If you plan acquiring or selling a historic property in Romania or start a renovation project, I would be delighted to advice you in sourcing and transacting the property, specialist research, etc. To discuss your particular plan please see my contact details in the Contact page of this weblog.

The Romanian Revolution – 22 years ago

I have been a participant in the historical watershed event that affected Romania in December 1989, which led to the violent overthrow of the communist dictatorship and paved the way to the first hesitant steps toward democracy after a 42 year hiatus since King Michael was forced to abdicate on 30 December 1947. Bellow are two of my articles on subjects related to the Romanian Revolution, published previously on this blog; just click the image to access the relevant article:

The Romanian Revolution of 1989- Twenty Years On. A Book Review

The BATTLE SCAR PEDIGREE of Bucharest’s period buildings: relics of the 1989 Revolution

Chronicle of the 17 and 18 Dec. ’11 architectural tours

The first photograph bellow shows a quite enigmatic identity message within a decorative panel embellishing the façade of an early 1930s house located in Kisselef area of Bucharest, which was among the buildings examined during my thematic architectural tour entitled “The Late Neo-Romanian Style” on Saturday 17 Dec. ’11. The second photograph presents most of the participants at the Sunday 18 Dec. ’11 architectural walking tour in the Cismigiu historic area of Romania’s capital.

"The Late Neo-Romanian Style" - Saturday 17 Dec. '11 architectural tour: identity panel on Neo-Romanian style house, dating from the early 1930s, Kisselef area, Bucharest (©Valentin Mandache)

The Saturday tour started on a quite unpromising rainy weather, which was probably the reason why the participation came from Ireland, with no natives at all :) However the conditions improved less than half an hour into the excursion, when we benefited from beautiful sunbursts through clouds crossing Bucharest’s sky. We had the opportunity to examine a great multitude of Late Neo-Romanian style houses, concentrated in the Kisselef area of the city, rounding up our image about this particular phase in the development in Romania’s national architectural style, which unfurled between the late 1920s and the end of the 1940s. As the tour came to a close, the intriguing panel presented here came in our view. It contains the representation of a tree from whose trunk springs out a human arm holding a bucket, having on the other side something looking like a stack of six spheres arranged like the dots on a dice face. This panel could be, in my opinion, a family coat of arms or even a Masonic symbol connected with the first proprietor of the house. I look forward for opinions from you, dear readers, who might have access to better information, to clarify that tormenting, for me, riddle!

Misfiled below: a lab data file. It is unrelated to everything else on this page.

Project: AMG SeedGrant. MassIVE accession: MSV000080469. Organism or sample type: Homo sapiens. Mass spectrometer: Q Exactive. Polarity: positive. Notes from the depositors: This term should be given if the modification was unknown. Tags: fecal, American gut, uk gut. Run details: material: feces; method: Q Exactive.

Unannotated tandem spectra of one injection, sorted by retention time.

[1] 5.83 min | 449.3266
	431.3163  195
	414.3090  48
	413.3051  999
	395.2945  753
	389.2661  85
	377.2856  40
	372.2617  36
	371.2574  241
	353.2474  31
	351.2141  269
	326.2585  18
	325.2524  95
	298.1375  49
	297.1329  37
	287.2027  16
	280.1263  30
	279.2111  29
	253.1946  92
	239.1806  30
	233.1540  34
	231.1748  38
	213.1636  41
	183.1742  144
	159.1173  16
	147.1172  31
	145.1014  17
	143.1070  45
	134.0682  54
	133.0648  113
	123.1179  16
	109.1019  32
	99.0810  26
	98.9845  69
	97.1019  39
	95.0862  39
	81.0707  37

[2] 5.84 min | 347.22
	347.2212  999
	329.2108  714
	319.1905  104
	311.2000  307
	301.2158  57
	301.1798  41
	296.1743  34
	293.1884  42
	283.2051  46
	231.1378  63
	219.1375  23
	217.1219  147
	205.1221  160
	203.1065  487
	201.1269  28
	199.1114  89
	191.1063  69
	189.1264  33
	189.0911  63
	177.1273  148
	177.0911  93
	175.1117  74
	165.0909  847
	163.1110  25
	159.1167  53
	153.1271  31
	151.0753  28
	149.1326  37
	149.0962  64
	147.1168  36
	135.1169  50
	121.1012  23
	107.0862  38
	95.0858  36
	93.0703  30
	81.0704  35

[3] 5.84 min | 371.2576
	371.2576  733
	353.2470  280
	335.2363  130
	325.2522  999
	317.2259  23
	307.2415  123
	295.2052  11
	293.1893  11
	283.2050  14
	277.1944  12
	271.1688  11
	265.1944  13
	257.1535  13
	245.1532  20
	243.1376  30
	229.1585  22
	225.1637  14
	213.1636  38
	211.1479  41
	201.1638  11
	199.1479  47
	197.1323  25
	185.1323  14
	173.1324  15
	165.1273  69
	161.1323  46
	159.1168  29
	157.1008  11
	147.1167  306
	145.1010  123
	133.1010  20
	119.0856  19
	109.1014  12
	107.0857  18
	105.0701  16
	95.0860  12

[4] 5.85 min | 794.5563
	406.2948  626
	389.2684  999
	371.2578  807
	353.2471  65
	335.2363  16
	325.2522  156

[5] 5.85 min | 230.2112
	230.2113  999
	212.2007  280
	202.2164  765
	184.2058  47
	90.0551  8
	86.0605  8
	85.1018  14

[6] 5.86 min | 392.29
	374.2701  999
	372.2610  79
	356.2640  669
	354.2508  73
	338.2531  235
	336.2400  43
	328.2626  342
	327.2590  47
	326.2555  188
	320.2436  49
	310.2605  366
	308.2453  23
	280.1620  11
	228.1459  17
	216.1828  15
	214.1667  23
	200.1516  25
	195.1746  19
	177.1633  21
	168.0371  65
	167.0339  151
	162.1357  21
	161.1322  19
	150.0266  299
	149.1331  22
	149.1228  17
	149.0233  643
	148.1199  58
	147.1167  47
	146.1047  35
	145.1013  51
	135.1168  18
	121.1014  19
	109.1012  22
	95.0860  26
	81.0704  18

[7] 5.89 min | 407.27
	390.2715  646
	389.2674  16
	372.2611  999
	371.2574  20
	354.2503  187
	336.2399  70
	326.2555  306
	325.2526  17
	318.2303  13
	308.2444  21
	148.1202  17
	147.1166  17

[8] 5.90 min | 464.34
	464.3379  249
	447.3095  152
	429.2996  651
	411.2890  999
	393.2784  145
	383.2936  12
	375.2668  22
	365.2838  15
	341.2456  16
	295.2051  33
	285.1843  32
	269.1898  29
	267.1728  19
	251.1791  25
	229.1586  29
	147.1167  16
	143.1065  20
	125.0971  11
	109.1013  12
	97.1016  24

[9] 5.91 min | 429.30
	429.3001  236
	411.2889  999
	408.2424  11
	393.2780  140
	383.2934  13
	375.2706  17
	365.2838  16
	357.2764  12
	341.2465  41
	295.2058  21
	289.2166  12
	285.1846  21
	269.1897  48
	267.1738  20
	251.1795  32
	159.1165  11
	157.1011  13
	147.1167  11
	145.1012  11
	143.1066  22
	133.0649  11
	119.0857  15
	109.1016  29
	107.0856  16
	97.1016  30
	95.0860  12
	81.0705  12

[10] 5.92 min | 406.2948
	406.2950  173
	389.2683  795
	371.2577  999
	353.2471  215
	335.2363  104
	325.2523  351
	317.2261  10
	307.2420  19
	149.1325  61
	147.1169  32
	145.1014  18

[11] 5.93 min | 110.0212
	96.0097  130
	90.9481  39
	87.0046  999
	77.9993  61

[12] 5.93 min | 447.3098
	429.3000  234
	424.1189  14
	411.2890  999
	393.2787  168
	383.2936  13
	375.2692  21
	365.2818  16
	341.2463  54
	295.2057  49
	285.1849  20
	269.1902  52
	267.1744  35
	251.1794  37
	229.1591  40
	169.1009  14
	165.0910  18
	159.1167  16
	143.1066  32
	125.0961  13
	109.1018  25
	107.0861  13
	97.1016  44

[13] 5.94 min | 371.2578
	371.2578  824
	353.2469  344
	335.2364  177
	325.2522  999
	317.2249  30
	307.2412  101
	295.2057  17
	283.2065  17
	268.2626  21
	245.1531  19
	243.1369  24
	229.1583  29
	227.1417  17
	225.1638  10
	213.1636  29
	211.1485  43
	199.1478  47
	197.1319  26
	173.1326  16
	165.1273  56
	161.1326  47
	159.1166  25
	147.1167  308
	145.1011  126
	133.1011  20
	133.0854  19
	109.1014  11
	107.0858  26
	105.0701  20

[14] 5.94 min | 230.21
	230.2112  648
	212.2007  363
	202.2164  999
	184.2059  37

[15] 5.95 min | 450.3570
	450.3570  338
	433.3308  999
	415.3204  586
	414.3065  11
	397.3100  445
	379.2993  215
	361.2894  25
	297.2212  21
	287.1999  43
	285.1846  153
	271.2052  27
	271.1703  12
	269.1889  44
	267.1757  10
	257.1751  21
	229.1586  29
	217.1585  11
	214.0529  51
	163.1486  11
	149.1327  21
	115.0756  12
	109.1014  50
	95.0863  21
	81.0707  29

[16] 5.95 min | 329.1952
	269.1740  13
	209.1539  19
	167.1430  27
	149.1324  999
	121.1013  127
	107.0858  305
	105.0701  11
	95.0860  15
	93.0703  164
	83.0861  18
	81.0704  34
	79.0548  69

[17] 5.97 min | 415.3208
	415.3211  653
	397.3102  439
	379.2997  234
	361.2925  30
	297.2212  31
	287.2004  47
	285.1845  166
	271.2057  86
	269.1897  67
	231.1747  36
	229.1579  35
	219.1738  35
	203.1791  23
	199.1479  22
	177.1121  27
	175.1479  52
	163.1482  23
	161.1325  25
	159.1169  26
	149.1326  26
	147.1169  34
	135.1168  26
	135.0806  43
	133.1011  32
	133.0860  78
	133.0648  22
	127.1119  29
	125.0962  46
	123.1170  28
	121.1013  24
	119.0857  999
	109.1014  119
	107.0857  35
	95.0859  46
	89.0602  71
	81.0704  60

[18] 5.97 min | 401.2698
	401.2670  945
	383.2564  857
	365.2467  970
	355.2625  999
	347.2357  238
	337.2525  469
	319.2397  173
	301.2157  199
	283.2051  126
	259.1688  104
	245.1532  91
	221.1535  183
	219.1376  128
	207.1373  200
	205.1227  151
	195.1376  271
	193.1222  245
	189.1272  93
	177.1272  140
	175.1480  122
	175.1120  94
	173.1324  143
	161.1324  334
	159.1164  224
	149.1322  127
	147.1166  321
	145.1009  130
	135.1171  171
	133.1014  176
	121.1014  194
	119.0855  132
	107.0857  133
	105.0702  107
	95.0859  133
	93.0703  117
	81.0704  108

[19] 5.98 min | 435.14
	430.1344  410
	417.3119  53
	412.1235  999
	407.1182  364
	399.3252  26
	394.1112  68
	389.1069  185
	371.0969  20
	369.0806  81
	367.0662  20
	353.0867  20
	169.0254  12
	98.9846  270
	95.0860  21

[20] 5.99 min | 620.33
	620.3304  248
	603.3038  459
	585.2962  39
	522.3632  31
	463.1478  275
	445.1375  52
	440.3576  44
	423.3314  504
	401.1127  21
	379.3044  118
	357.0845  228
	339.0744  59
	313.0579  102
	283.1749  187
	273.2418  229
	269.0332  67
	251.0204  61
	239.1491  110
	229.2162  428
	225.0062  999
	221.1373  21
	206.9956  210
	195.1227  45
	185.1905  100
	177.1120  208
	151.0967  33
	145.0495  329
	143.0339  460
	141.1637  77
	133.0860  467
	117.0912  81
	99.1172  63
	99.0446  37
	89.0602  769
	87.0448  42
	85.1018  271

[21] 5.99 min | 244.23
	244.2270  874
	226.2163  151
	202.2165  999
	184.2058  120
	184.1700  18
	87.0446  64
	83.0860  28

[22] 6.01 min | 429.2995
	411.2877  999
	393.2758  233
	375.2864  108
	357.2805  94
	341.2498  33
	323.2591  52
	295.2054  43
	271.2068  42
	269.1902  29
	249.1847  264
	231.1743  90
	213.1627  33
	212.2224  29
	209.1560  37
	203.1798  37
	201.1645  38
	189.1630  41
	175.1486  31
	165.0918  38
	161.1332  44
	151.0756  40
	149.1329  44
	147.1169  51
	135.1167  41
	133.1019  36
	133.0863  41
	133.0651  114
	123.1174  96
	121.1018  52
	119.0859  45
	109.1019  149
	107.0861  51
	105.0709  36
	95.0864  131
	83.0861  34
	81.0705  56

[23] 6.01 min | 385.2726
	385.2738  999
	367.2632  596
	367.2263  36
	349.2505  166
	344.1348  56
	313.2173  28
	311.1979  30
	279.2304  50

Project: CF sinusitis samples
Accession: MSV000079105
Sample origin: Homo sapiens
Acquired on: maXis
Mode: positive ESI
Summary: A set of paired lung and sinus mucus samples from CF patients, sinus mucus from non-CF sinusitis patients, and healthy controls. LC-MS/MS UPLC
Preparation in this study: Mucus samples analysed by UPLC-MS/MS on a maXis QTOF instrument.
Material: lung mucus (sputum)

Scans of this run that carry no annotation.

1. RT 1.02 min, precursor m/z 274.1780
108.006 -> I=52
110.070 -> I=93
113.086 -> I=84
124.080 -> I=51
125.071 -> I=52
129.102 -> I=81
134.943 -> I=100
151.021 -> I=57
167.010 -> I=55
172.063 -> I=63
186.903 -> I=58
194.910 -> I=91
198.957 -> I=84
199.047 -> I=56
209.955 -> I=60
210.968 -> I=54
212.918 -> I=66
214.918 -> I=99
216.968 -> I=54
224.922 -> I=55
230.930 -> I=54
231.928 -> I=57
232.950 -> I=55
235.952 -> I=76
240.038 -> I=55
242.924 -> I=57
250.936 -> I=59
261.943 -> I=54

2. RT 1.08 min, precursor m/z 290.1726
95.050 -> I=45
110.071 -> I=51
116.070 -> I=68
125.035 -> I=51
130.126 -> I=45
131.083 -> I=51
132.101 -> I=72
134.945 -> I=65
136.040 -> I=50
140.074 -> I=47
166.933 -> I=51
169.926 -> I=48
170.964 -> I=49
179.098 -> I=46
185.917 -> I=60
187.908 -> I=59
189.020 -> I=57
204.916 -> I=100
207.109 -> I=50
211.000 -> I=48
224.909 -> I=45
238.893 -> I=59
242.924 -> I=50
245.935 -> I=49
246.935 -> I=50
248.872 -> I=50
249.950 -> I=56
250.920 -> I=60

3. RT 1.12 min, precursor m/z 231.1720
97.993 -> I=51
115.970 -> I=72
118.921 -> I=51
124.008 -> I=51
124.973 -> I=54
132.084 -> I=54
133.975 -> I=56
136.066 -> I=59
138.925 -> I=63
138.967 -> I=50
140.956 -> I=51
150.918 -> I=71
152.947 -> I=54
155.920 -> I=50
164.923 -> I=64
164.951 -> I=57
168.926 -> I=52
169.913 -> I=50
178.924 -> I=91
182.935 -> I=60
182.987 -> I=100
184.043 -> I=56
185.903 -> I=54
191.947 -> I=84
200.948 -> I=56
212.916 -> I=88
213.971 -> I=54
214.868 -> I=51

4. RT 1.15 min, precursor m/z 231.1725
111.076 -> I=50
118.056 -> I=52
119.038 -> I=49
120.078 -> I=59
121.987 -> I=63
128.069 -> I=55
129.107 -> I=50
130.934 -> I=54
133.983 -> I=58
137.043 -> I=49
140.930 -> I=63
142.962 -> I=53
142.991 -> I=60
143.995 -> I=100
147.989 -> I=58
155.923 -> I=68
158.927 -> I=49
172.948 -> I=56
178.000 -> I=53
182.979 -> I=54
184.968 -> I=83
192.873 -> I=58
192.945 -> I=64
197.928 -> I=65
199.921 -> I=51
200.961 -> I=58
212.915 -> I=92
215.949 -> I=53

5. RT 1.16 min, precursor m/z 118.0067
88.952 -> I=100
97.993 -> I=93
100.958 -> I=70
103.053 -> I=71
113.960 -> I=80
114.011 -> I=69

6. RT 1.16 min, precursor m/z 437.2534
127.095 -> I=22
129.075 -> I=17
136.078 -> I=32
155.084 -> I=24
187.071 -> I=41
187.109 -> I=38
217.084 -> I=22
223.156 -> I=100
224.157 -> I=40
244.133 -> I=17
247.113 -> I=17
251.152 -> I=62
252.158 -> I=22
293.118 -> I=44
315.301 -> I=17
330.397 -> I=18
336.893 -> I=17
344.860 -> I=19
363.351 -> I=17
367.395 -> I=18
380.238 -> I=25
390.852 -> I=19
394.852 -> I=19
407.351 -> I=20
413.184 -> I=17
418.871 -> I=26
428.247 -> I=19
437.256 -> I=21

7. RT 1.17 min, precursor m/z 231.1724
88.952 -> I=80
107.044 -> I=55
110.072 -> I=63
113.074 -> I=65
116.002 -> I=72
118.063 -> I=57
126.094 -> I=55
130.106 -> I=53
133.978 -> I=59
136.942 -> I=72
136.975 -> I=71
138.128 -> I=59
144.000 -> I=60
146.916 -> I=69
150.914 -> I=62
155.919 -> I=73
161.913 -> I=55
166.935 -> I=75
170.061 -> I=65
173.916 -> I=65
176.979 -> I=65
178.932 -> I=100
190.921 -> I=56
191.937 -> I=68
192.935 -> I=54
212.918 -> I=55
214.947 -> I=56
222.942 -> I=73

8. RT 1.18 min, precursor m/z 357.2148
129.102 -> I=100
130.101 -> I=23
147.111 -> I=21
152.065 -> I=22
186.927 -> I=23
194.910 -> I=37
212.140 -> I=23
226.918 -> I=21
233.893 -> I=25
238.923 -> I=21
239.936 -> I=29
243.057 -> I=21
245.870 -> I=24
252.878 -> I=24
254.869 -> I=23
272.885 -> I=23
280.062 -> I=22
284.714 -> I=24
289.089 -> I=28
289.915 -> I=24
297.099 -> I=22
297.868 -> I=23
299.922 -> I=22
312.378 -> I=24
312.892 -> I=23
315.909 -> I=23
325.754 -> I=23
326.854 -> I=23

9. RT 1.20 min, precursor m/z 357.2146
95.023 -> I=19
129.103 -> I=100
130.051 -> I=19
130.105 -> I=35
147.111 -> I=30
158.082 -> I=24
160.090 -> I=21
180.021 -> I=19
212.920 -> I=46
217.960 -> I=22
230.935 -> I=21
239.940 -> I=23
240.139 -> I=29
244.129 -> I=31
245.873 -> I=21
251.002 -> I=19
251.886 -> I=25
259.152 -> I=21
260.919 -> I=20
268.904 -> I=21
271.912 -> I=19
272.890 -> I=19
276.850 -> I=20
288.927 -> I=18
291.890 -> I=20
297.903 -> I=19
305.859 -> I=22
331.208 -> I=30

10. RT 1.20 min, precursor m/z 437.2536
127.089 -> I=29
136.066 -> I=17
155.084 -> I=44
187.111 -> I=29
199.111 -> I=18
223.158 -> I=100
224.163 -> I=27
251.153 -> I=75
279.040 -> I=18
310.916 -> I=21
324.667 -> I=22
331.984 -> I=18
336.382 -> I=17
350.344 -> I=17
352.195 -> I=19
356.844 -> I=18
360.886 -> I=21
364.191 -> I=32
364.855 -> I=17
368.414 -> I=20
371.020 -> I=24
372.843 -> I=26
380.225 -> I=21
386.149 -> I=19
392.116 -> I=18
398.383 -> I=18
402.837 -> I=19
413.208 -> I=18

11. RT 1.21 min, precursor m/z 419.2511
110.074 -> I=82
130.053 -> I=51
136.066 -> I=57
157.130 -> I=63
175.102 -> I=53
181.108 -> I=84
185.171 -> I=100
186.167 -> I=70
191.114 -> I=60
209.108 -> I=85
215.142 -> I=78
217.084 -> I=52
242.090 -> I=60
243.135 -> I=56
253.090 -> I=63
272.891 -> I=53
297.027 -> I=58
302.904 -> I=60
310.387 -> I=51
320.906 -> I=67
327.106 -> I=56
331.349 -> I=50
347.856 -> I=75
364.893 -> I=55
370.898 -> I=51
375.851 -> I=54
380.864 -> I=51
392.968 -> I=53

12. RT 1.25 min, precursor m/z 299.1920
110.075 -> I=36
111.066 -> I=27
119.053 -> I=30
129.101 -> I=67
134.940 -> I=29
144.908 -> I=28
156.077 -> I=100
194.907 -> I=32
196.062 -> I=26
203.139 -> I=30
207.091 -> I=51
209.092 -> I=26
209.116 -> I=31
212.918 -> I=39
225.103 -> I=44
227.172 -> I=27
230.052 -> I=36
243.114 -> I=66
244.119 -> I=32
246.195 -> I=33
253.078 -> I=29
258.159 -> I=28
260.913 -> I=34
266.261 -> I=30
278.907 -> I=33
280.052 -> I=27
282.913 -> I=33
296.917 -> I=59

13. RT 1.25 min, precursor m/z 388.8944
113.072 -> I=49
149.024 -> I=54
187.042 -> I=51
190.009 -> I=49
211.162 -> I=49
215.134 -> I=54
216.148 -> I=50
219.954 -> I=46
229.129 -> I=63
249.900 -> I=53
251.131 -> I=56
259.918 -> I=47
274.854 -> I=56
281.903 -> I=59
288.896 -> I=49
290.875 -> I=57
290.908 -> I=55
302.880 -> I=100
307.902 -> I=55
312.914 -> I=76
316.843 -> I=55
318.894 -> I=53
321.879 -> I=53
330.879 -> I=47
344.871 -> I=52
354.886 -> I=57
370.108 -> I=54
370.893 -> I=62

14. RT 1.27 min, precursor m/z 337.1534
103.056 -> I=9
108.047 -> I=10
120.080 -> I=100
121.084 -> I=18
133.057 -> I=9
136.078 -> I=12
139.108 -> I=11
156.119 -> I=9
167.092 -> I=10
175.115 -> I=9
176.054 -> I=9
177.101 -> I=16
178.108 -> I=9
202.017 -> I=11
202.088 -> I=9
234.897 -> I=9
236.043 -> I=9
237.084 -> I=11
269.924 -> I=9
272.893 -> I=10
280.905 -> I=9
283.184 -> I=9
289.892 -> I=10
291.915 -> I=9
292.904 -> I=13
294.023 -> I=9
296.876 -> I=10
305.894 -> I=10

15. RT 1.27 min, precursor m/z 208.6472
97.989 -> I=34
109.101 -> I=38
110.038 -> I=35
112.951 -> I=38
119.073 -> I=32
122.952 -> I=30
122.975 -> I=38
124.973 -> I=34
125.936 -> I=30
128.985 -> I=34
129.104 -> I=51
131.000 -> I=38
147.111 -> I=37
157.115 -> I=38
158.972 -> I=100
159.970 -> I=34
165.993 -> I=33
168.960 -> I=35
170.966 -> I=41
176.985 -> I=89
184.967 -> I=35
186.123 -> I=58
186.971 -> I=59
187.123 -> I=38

"Cismigiu historic area" - Sunday 18 Dec. '11 architectural tour: excursion participants

The Saturday tour in Cismigiu quarter was well attended by a nationally diverse group (Australia, US, Ireland and natives of course). We benefited of a wonderful weather, with a bright sun and a crisp, clear atmosphere propitious to view intricate architectural details. The trip started at Izvor tube station, ending at the Romanian Classical Writers’ Round in Cismigiu Gardens, after an assiduous walk of over five kilometres in three hours, examining at close range a large number of exquisite historic buildings. The photograph shows us toward the end of the tour, all with quite happy faces in my opinion, myself exhibiting a bit of the effects of speaking almost continuously throughout in my quality as a guide. :)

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I endeavour through this series of periodic articles to inspire appreciation of the historic houses of Romania, a virtually undiscovered, but fascinating chapter of European architectural history and heritage.

***********************************************

If you plan acquiring or selling a historic property in Romania or start a renovation project, I would be delighted to advice you in sourcing and transacting the property, specialist research, etc. To discuss your particular plan please see my contact details in the Contact page of this weblog.

Images from last week end’s architectural tours (“The Art Deco & Modernist Bucharest” and “Dacia Quarter”)

Saturday 10 December '11: Art Deco & Modernist Bucharest tour (©Valentin Mandache)

Sunday 11 December '11: Bucharest's Dacia quarter tour (©Valentin Mandache)

You are kindly invited to this coming week end’s tours: Saturday 17 Dec. ’11 – “The Late Neo-Romanian Architectural Style” (13.00h – 15.00h) and Sunday 18 Dec. ’11: “The Cismigiu Quarter’s Architecture” (10.30h – 13.30h). I will post detailed announcements in the next couple of days.

Valentin Mandache, expert in Romania’s historic houses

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I endeavour through this series of periodic articles to inspire appreciation of the historic houses of Romania, a virtually undiscovered, but fascinating chapter of European architectural history and heritage.

***********************************************